keyMap.Remove(key2Val);
      }
  }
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Yes, precisely like this. –  Adam Luter Jul 23 '09 at 14:04
1  
(but as noted, you can't use the same types with this implementation). –  Adam Luter Jul 23 '09 at 14:05
    
The second Remove method is not workable. How is the Remove done on keyMap whose keys are k1, but you're providing k2? In short this approach isn't complete. –  nawfal Apr 6 '13 at 15:37

Another simple (and effective) implementation would be to use PowerCollections' Pair<TFirst, TSecond> type as a dictionary key, something like

Dictionary<Pair<TKey1, TKey2>, TValue> foo;
foo.Add(new Pair<TKey1, TKey2>(key1, key2), value);

Pair<> implements Equals and GetHashCode consistently, so you don't need to resort to multi-level dictionaries (which are more cumbersome and probably less effective).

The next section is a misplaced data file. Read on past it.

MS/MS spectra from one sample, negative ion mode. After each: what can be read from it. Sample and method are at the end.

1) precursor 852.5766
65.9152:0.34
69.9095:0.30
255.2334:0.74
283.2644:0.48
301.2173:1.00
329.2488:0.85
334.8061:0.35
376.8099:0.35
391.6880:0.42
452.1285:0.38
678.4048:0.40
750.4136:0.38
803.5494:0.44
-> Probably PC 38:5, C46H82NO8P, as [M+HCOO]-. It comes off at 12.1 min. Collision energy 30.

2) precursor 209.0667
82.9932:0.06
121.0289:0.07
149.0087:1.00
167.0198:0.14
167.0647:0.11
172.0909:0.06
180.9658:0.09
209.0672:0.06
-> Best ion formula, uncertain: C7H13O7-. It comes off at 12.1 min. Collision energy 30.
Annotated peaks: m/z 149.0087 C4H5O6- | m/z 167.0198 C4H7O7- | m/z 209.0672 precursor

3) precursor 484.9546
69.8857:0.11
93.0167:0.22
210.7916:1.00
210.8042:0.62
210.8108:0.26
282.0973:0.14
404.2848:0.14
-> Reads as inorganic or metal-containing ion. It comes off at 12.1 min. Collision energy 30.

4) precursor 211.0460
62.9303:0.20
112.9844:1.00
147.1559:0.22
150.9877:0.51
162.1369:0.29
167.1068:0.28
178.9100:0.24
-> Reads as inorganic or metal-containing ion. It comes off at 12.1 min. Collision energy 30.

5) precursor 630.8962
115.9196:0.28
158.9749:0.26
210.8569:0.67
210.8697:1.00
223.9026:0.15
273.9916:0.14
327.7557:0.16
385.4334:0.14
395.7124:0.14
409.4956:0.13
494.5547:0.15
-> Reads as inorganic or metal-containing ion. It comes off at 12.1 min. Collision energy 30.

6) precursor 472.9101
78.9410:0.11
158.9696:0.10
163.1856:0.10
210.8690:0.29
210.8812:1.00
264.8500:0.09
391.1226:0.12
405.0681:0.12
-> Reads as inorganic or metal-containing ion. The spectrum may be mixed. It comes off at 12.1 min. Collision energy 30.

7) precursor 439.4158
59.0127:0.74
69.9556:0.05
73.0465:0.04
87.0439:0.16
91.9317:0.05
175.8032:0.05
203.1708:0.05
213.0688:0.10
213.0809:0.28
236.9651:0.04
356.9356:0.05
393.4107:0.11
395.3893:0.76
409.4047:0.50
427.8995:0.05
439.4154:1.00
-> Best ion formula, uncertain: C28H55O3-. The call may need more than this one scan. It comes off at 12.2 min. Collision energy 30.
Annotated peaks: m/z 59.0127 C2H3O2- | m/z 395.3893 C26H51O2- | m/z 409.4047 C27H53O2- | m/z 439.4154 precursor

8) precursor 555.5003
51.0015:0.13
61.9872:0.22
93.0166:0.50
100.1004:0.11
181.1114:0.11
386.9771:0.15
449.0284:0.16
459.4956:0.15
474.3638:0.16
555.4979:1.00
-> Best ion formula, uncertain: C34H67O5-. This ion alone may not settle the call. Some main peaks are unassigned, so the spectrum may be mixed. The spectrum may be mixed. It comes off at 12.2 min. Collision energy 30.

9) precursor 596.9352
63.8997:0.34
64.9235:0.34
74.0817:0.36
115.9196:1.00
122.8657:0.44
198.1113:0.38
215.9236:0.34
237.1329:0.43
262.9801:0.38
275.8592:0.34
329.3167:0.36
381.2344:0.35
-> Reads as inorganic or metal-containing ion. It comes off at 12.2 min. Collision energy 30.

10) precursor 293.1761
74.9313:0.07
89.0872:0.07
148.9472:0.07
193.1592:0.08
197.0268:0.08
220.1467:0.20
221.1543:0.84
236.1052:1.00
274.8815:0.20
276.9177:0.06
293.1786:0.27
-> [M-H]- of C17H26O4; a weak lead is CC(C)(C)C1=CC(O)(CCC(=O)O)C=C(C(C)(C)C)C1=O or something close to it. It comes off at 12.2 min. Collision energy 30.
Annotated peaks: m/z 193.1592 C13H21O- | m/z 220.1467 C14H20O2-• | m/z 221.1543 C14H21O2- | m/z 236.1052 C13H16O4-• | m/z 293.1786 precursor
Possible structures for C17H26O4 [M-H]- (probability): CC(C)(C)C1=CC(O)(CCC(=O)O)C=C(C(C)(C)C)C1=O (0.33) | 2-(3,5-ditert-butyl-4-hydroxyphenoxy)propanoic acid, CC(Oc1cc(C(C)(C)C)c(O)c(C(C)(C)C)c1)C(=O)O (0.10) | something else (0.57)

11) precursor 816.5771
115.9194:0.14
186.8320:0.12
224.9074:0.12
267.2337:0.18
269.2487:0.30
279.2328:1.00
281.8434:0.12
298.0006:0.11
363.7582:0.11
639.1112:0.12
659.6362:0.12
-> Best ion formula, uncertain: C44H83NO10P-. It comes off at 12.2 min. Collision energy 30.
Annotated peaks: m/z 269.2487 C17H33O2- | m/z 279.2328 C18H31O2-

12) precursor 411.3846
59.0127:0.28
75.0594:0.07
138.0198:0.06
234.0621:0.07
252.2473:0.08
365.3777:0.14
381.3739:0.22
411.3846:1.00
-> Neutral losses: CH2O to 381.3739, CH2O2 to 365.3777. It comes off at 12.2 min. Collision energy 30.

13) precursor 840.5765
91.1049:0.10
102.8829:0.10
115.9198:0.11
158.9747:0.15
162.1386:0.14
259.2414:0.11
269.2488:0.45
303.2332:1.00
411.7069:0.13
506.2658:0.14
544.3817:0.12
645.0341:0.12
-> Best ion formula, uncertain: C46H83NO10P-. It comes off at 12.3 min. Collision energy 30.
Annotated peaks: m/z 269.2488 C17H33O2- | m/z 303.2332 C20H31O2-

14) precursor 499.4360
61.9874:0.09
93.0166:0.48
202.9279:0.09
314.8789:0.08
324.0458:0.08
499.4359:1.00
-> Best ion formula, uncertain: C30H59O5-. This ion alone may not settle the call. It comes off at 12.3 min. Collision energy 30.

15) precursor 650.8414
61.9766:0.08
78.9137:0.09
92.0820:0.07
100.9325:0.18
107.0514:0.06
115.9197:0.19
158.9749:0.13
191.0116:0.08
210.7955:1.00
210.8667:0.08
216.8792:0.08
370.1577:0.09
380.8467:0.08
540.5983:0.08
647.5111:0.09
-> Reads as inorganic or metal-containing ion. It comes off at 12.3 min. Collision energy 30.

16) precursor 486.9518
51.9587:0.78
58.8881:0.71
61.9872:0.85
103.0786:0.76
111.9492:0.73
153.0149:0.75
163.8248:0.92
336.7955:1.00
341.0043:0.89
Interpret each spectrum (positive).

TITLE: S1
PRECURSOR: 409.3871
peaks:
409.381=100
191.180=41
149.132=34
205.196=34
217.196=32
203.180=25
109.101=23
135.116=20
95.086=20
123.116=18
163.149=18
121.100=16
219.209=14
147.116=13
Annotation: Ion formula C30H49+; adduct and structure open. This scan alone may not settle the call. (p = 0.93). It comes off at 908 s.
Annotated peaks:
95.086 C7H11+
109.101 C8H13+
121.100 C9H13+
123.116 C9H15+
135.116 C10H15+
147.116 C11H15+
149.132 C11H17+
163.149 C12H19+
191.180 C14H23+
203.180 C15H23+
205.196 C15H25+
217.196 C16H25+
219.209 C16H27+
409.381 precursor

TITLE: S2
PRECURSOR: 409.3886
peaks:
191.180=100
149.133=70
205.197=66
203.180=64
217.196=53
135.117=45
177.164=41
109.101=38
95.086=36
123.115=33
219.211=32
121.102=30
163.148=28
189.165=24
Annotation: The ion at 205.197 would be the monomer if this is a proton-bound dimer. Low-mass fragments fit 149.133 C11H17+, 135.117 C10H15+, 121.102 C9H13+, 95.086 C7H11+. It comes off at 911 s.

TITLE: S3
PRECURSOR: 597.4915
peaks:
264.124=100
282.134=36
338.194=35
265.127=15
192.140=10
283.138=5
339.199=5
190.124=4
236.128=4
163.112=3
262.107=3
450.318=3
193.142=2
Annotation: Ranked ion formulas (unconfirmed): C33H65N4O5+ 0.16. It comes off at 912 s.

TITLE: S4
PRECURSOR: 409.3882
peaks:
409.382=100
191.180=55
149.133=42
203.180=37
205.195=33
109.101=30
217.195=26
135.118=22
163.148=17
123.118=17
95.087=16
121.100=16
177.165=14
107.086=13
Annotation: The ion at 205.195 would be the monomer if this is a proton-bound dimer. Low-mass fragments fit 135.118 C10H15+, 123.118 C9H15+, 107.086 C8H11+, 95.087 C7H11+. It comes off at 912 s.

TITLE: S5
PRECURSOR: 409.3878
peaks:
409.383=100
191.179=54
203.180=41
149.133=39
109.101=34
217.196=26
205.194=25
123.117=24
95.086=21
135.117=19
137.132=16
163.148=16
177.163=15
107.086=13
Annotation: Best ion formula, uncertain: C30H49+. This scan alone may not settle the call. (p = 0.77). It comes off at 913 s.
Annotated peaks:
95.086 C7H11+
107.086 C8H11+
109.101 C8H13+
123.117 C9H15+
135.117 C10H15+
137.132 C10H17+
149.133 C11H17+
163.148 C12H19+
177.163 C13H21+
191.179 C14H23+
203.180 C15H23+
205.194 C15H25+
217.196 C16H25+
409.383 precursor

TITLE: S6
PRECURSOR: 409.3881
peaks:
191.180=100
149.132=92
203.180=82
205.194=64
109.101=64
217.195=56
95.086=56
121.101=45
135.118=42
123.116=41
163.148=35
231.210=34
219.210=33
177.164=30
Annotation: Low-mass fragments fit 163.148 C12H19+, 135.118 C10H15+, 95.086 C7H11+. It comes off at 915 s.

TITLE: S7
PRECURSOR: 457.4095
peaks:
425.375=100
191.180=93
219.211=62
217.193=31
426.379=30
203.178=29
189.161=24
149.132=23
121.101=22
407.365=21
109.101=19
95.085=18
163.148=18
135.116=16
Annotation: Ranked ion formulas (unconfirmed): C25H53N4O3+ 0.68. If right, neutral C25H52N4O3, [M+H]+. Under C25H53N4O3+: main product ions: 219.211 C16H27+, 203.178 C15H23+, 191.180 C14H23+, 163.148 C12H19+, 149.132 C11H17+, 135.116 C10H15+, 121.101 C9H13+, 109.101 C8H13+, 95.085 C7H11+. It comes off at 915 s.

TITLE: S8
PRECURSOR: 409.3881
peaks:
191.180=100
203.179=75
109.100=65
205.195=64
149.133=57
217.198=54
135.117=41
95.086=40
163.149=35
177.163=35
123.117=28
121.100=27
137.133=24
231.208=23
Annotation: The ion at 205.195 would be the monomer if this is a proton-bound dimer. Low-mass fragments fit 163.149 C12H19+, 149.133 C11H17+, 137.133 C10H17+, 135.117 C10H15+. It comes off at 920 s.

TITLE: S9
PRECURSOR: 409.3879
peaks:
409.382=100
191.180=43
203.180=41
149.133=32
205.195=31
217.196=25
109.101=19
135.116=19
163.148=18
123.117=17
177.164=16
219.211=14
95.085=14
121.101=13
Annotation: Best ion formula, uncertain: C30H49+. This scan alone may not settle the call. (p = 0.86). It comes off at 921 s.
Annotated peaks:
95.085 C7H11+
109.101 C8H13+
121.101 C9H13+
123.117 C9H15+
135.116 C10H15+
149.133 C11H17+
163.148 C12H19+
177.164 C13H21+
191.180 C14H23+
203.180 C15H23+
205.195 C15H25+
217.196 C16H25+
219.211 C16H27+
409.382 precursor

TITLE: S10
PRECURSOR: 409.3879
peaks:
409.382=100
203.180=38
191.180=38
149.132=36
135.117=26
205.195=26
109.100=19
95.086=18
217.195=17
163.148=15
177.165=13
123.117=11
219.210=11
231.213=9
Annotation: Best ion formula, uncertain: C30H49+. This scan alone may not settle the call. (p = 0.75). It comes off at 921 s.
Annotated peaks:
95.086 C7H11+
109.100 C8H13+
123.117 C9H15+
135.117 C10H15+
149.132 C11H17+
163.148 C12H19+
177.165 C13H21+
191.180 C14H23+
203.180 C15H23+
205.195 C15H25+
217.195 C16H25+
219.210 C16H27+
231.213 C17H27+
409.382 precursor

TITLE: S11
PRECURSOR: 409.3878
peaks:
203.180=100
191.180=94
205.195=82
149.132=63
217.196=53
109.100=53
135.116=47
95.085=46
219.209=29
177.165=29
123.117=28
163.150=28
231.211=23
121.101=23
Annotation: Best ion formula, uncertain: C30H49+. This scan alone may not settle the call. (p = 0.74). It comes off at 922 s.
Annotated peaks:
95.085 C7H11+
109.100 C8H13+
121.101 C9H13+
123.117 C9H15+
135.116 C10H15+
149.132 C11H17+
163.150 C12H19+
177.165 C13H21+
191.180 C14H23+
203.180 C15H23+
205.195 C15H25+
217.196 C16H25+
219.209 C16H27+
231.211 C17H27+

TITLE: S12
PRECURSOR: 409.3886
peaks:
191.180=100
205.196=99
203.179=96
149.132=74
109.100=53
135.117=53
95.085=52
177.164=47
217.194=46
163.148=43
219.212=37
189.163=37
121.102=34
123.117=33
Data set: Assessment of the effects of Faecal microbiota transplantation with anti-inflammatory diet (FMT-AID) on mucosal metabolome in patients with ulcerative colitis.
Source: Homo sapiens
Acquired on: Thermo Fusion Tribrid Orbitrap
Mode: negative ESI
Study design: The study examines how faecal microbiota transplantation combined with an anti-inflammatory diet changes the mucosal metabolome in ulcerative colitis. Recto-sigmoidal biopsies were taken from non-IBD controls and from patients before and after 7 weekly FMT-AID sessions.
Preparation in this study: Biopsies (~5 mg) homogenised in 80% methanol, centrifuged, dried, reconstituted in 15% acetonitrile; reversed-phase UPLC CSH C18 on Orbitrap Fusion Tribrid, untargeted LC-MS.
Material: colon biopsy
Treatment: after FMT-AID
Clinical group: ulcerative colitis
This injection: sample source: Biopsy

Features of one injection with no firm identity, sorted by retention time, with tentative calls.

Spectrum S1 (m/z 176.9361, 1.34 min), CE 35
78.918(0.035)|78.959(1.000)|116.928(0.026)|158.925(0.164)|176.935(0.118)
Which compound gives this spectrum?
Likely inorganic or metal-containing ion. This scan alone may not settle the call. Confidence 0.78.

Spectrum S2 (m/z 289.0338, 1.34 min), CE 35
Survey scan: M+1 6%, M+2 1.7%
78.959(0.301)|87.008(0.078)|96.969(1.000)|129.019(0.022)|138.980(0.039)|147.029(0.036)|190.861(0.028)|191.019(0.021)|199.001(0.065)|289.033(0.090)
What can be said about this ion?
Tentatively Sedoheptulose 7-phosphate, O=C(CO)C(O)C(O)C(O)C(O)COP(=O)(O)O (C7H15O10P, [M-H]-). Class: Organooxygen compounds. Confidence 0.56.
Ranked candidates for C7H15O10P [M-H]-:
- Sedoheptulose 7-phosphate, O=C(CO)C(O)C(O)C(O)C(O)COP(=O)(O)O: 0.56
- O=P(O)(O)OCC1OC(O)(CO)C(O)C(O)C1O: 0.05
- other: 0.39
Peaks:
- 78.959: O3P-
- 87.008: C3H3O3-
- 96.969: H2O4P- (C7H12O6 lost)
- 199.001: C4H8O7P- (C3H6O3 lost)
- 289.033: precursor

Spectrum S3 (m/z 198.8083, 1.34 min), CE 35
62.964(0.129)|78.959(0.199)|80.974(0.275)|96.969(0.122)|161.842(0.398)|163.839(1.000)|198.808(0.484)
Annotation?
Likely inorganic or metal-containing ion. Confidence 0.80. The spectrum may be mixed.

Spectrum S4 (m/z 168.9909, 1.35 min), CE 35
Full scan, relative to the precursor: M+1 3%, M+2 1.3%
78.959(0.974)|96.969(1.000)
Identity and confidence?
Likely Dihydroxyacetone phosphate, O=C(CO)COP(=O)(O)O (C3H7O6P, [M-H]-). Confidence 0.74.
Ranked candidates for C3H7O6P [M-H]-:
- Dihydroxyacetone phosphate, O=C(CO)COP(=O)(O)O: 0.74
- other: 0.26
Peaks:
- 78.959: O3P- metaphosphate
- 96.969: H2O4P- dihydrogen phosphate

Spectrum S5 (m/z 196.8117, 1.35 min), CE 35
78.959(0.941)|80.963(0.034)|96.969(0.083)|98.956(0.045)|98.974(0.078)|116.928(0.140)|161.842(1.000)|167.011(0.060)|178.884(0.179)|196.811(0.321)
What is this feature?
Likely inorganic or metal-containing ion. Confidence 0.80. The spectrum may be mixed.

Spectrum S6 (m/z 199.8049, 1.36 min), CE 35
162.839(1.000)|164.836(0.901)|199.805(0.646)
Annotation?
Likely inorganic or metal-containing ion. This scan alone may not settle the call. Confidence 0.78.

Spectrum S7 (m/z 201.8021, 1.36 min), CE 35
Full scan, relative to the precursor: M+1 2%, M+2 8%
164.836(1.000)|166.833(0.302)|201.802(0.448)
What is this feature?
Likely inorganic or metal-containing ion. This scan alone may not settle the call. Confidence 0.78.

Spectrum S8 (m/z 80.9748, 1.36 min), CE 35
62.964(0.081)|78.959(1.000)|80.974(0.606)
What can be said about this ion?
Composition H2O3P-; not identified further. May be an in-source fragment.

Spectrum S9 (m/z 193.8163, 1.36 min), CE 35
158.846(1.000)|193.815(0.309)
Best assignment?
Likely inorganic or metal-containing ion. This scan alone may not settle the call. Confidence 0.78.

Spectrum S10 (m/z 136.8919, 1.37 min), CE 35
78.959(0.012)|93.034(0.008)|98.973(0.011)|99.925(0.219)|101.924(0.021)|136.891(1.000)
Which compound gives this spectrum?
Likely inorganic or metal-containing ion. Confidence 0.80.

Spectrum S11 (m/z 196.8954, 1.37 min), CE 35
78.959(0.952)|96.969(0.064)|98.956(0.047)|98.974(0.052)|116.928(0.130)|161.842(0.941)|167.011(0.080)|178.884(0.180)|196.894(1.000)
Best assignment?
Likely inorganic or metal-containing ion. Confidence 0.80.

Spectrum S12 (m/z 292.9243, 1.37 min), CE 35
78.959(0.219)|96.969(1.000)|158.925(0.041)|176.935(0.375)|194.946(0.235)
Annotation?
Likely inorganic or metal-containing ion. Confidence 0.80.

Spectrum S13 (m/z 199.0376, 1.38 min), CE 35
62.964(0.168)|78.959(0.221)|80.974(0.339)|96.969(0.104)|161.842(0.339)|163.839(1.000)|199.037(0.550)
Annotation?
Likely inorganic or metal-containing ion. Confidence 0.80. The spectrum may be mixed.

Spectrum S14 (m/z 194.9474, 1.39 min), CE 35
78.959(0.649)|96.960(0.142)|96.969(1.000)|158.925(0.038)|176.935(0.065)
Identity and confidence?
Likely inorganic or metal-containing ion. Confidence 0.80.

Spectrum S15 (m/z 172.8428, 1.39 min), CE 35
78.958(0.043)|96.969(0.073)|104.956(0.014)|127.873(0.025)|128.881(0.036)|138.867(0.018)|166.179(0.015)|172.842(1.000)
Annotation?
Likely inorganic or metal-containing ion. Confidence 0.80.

There's also a Triple<TFirst, TSecond, TThird> if you need a 3-key dictionary.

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Would I get TValue if I provide just TKey2? –  nawfal Apr 6 '13 at 15:39
    
This doesn't answer the question. The question asks for a Dictionary that retrieves values by either key. This solution would always require both keys. –  MgSam Dec 2 '13 at 15:03
    
@MgSam you are correct, my answer is not relevant. –  Igor Brejc Dec 2 '13 at 15:32

I tried this and it works perfectly (include add, remove & indexer)

public class MultikeyDictionary<K1, K2, V> : Dictionary<KeyValuePair<K1, K2>, V>
{
    public V this[K1 index1, K2 index2]
    {
        get
        {
            return this[new KeyValuePair<K1, K2>(index1, index2)];
        }
        set
        {
            this[new KeyValuePair<K1, K2>(index1, index2)] = value;
        }
    }

    public bool Remove(K1 index1, K2 index2)
    {
        return base.Remove(new KeyValuePair<K1,K2>(index1, index2));
    }

    public void Add(K1 index1, K2 index2, V value)
    {
        base.Add(new KeyValuePair<K1, K2>(index1, index2), value);
    }
}